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SCC Ambassadors Hope
d 1 f i THE brunswick^beacon
M I I THURSDAY, DECEMBER 1, 1994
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BY SUSAN USHER
For stories that inspire and motivate,
you need look only to Brunswick
Community College's 1994-95 Am
bassadors. Reflecting BCC's diverse student
body at its best, they're achieving what
some would-be students don't believe is
They're overcoming challenges that
could stop anyone less determined, juggling
family and job responsibilities with full-time
studies, extracurricular involvement and ser
"We arc at a level with people our age,"
says Ambassador Tcrri Matson of Supply.
"We can talk to them. We've done it."
Other 1W4-95 Ambassadors arc Beverly
Stanley and Bobbie Anderson of Shallotte,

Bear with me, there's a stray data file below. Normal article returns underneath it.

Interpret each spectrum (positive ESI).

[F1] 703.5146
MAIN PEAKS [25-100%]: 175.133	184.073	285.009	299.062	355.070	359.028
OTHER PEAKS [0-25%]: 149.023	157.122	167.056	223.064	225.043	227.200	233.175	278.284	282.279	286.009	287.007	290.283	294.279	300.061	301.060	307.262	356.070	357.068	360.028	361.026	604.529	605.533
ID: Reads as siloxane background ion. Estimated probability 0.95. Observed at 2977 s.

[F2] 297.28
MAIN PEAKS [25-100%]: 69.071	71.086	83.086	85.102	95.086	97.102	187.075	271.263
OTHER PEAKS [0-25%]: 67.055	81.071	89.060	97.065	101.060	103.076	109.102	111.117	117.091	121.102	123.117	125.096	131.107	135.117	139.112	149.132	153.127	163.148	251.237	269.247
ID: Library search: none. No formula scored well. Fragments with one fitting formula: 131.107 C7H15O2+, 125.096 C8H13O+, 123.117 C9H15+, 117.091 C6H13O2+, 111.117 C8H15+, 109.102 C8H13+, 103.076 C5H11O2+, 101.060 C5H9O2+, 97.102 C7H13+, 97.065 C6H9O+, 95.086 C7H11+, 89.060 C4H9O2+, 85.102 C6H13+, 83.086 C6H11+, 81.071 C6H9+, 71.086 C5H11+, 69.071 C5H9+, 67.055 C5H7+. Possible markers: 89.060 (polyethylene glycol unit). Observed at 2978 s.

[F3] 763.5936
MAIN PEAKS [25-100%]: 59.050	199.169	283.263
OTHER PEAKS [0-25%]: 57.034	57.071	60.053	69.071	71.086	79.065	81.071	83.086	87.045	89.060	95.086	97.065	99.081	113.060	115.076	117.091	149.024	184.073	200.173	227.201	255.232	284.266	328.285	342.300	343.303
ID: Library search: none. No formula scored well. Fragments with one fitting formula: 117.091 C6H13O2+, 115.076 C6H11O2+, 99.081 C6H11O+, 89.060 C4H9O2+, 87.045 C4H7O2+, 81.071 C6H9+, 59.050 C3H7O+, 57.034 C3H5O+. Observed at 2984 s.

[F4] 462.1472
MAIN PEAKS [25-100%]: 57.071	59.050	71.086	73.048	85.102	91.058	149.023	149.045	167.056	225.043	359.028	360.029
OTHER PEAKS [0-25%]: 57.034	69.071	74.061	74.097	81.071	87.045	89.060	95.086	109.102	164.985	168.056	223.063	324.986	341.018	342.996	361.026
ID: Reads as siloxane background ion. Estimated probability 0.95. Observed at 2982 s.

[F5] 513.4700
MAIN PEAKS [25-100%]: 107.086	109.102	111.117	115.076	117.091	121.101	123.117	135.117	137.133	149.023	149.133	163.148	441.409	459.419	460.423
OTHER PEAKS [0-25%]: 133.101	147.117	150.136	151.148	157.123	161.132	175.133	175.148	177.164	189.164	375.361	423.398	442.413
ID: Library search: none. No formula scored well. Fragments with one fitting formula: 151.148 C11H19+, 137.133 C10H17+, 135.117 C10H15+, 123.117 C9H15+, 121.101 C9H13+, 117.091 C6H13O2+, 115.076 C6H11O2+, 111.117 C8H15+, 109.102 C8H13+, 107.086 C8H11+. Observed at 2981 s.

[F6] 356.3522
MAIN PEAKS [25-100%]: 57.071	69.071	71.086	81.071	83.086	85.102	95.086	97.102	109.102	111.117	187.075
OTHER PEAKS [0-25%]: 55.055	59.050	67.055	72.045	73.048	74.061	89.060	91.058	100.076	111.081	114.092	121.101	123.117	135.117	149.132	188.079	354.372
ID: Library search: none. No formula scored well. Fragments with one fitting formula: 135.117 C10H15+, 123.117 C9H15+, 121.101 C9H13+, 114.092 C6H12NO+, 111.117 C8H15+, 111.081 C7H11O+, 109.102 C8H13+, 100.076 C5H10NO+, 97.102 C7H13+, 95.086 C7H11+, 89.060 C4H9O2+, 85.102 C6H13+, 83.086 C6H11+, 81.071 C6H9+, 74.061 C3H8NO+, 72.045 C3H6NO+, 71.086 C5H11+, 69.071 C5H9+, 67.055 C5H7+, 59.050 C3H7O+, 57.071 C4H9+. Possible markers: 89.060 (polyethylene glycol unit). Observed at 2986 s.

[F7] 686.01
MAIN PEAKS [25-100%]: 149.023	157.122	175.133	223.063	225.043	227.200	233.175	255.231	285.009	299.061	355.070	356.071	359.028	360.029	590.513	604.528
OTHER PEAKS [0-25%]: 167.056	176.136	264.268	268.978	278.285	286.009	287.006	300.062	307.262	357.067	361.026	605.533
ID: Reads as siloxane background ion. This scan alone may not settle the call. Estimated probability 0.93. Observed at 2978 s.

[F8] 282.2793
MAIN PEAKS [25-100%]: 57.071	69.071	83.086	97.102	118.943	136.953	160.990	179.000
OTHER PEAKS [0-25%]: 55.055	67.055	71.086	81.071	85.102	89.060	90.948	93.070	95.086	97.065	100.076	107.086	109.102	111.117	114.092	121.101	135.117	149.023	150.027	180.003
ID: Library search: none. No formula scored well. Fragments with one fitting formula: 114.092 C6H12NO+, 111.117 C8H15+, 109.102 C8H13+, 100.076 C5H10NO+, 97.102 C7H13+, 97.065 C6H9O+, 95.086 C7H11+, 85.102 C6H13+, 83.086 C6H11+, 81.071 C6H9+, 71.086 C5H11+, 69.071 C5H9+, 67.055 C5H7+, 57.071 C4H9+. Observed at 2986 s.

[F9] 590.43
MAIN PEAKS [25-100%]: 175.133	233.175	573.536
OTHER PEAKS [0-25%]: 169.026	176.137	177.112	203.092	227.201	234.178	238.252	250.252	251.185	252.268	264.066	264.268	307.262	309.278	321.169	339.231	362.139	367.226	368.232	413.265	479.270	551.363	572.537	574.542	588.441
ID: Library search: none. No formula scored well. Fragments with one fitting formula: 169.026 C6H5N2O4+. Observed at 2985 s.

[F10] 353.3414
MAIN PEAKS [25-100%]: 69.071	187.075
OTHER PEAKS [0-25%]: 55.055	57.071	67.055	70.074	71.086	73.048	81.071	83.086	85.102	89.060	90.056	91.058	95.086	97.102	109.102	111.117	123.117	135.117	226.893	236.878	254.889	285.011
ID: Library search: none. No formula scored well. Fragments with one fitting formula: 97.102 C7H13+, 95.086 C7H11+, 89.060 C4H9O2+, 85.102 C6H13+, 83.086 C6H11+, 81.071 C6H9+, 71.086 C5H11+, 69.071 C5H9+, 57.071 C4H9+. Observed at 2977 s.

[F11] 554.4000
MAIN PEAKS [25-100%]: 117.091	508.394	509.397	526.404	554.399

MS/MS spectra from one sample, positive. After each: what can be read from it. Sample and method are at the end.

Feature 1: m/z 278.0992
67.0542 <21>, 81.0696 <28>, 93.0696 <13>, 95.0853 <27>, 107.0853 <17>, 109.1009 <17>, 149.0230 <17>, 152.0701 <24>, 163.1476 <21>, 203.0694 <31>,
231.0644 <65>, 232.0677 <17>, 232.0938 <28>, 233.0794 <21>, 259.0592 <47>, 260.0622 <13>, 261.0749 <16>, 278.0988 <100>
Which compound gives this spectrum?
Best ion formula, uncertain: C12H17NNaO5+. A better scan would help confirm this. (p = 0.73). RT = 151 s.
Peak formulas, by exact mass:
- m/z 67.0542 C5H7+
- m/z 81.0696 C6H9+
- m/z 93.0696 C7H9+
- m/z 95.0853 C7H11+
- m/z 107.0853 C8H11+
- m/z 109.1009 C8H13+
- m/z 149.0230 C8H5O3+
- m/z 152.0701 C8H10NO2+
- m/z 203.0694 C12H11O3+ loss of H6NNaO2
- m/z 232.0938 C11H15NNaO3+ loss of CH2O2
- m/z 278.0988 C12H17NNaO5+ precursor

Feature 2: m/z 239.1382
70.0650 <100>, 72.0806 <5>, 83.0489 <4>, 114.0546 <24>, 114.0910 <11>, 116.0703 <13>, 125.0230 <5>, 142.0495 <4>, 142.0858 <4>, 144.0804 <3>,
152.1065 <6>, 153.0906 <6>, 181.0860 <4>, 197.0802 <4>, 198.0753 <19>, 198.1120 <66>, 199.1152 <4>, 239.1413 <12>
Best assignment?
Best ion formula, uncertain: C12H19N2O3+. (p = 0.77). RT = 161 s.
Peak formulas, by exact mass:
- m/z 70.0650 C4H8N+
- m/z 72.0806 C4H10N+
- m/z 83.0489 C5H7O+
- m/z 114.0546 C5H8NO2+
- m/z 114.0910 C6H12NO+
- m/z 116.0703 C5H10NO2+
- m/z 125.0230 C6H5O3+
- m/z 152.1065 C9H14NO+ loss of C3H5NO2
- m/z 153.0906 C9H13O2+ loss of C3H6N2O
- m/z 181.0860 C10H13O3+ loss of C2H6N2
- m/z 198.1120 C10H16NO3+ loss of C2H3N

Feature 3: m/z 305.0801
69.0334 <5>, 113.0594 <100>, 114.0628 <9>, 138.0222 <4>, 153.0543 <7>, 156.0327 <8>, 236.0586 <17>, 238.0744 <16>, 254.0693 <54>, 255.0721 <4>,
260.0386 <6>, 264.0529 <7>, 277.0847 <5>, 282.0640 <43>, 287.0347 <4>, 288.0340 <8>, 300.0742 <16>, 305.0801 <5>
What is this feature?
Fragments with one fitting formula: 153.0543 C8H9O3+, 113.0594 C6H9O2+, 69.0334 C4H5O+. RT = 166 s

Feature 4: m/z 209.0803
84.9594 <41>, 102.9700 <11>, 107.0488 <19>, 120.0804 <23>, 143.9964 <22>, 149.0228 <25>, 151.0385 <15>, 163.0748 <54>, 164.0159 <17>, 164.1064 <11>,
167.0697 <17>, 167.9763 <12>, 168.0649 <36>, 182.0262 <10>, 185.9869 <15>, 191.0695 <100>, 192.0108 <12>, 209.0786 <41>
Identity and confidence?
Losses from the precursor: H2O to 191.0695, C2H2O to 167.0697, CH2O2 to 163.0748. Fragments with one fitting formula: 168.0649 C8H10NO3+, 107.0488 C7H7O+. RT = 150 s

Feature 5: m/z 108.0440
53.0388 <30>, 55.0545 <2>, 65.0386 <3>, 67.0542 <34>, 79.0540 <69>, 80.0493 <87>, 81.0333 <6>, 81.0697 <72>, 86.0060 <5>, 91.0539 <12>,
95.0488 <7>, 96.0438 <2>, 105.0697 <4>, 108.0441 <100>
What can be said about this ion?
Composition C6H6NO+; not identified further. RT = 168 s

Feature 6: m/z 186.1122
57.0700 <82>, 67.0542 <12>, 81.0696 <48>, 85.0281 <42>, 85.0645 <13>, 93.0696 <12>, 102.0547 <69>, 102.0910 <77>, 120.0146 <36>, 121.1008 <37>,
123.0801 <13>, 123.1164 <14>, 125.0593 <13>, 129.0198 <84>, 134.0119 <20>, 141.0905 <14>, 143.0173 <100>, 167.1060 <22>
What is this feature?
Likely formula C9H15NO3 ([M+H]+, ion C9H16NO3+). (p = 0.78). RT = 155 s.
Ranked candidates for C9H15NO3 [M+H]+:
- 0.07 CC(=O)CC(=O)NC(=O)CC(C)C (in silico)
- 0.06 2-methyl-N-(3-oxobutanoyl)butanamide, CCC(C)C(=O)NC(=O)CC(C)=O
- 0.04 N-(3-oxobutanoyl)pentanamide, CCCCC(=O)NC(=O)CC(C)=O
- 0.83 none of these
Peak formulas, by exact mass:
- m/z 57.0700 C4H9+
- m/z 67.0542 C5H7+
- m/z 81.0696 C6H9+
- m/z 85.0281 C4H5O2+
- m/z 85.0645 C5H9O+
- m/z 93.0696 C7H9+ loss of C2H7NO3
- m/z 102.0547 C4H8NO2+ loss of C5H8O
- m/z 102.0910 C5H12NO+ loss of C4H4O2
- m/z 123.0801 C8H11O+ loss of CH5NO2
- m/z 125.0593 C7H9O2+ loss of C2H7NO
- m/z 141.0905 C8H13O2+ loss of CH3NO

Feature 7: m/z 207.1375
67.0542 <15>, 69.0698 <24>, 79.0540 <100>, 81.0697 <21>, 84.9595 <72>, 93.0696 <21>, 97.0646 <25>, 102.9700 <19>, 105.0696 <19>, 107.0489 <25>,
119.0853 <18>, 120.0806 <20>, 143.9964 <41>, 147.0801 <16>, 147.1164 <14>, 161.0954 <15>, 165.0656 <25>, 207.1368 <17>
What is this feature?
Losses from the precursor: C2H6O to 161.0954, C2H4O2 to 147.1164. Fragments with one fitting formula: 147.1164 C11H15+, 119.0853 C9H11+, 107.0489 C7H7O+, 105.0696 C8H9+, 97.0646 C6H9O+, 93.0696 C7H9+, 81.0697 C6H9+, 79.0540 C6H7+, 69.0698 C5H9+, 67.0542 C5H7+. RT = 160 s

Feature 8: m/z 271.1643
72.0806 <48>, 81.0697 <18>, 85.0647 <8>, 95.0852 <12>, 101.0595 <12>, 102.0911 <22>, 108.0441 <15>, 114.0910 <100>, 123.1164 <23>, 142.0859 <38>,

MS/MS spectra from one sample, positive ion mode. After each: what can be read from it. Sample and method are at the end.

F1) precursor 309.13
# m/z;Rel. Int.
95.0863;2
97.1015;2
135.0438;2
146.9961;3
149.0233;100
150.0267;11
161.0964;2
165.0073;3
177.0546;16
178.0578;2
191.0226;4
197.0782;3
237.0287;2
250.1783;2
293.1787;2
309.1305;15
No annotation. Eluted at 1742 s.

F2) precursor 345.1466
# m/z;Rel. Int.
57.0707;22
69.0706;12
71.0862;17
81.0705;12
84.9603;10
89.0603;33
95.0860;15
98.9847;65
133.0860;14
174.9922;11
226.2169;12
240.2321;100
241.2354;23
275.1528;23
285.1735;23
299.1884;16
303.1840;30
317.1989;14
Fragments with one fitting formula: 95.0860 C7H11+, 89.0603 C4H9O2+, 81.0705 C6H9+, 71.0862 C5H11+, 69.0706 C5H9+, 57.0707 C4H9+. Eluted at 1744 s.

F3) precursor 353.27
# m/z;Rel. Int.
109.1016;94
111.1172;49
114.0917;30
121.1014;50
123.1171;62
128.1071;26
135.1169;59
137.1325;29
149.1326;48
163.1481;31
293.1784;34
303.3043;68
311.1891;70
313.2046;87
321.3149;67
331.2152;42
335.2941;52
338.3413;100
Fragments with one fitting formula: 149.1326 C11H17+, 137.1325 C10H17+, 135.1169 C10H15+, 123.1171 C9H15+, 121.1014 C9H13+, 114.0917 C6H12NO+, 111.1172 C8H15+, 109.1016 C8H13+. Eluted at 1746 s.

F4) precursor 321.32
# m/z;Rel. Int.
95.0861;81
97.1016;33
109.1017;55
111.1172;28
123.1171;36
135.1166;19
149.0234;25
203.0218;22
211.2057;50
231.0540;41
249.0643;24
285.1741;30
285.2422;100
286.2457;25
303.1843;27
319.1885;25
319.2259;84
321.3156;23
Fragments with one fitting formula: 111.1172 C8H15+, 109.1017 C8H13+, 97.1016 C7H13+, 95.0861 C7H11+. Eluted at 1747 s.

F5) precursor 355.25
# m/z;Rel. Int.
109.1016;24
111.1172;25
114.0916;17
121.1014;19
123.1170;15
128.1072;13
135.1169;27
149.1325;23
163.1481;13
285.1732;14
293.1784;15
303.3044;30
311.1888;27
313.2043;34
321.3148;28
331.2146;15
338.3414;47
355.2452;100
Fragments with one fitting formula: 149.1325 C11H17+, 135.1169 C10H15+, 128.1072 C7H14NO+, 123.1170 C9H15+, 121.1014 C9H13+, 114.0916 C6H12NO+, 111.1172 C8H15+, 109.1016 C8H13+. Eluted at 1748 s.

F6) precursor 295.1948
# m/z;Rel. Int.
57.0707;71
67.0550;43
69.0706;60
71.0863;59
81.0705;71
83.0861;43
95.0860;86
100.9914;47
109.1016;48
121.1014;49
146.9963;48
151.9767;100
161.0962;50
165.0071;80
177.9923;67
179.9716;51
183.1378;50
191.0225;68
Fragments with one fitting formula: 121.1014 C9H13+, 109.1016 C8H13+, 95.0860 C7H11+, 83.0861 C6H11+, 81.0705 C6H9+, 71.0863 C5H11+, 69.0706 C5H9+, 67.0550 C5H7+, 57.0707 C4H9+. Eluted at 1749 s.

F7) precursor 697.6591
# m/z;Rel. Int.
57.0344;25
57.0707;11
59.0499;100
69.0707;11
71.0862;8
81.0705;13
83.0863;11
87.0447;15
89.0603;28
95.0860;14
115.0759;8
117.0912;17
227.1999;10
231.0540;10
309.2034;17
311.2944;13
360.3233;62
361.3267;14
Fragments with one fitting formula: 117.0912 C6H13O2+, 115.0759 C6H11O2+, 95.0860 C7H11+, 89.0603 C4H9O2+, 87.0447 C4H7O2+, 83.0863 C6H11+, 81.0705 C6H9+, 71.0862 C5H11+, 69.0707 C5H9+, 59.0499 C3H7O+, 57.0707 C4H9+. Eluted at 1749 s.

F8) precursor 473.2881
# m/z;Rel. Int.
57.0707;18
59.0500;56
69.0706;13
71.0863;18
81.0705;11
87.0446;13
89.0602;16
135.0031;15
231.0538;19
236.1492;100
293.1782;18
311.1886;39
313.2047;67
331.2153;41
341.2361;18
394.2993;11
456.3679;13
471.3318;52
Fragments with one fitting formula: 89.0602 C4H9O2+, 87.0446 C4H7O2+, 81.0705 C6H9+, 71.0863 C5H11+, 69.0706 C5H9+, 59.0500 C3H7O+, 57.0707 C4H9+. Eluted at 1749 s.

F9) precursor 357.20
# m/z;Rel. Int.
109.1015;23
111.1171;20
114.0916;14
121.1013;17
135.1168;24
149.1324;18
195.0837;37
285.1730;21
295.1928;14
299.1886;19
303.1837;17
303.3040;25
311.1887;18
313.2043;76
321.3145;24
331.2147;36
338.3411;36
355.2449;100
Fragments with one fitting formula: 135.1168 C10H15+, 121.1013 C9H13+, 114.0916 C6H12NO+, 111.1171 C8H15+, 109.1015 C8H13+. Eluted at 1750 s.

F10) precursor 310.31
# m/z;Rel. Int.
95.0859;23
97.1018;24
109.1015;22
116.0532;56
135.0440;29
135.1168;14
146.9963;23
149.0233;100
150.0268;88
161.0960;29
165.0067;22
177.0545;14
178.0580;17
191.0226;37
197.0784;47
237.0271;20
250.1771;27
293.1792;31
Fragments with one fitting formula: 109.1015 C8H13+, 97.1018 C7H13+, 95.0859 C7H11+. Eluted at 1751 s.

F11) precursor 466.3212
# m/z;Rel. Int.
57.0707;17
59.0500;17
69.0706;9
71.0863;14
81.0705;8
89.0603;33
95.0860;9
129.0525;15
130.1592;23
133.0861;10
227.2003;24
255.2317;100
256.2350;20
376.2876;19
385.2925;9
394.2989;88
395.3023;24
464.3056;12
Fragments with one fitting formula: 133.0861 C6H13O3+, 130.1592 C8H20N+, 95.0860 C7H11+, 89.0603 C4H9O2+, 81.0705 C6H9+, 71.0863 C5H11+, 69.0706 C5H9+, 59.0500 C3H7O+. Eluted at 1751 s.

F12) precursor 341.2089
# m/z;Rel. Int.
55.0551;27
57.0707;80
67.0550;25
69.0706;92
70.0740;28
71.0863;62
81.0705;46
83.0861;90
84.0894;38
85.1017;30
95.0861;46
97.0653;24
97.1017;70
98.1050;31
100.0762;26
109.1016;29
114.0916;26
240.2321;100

Rodney Jcnrcttc of the South Brunswick
Islands area. Dawn C. Clements of
Southporl and Tikila Morgan of Supply.
Nominated by faculty and the president,
selection is based on gradepoint average,
leadership potential and communication
skills. The BCC Foundation gives each
Ambassador a $5()0 scholarship and a col
lege blazer They rcceivc special training in
*c mAiu'jiion co?T?iT?!2j**c?st!or?
skills, hospitality, etiquette and orientation
in BCC's history, programs and mission.
In return the Ambassadors serve, at every
event from the dedication of the (Well
Williamson Auditorium to student registra
tion. Ambassadors host all major college
functions, conduct campus tours, recruit stu
dents. assist the BCC Foundation and speak
to community groups. Ushering for Odell
Williamson Auditorium functions is an
added responsibility this year.
Most serve more than the required five
hours a week and maintain a required 3.0 or
better gradepoint average All are officers or
active participants in student government.
All but Jcnrcttc arc parents.
"These students arc delightful." says
Dianne I.cdbcltrr. advisor to the Am
bassadors, BCC Foundation director and
BCC development officer. "Every one is ea
ger to help whenever needed "
A Fhomasvillc High School dropout.
Matson credits family and BCC with help
ing her turn around her life. If she can do it.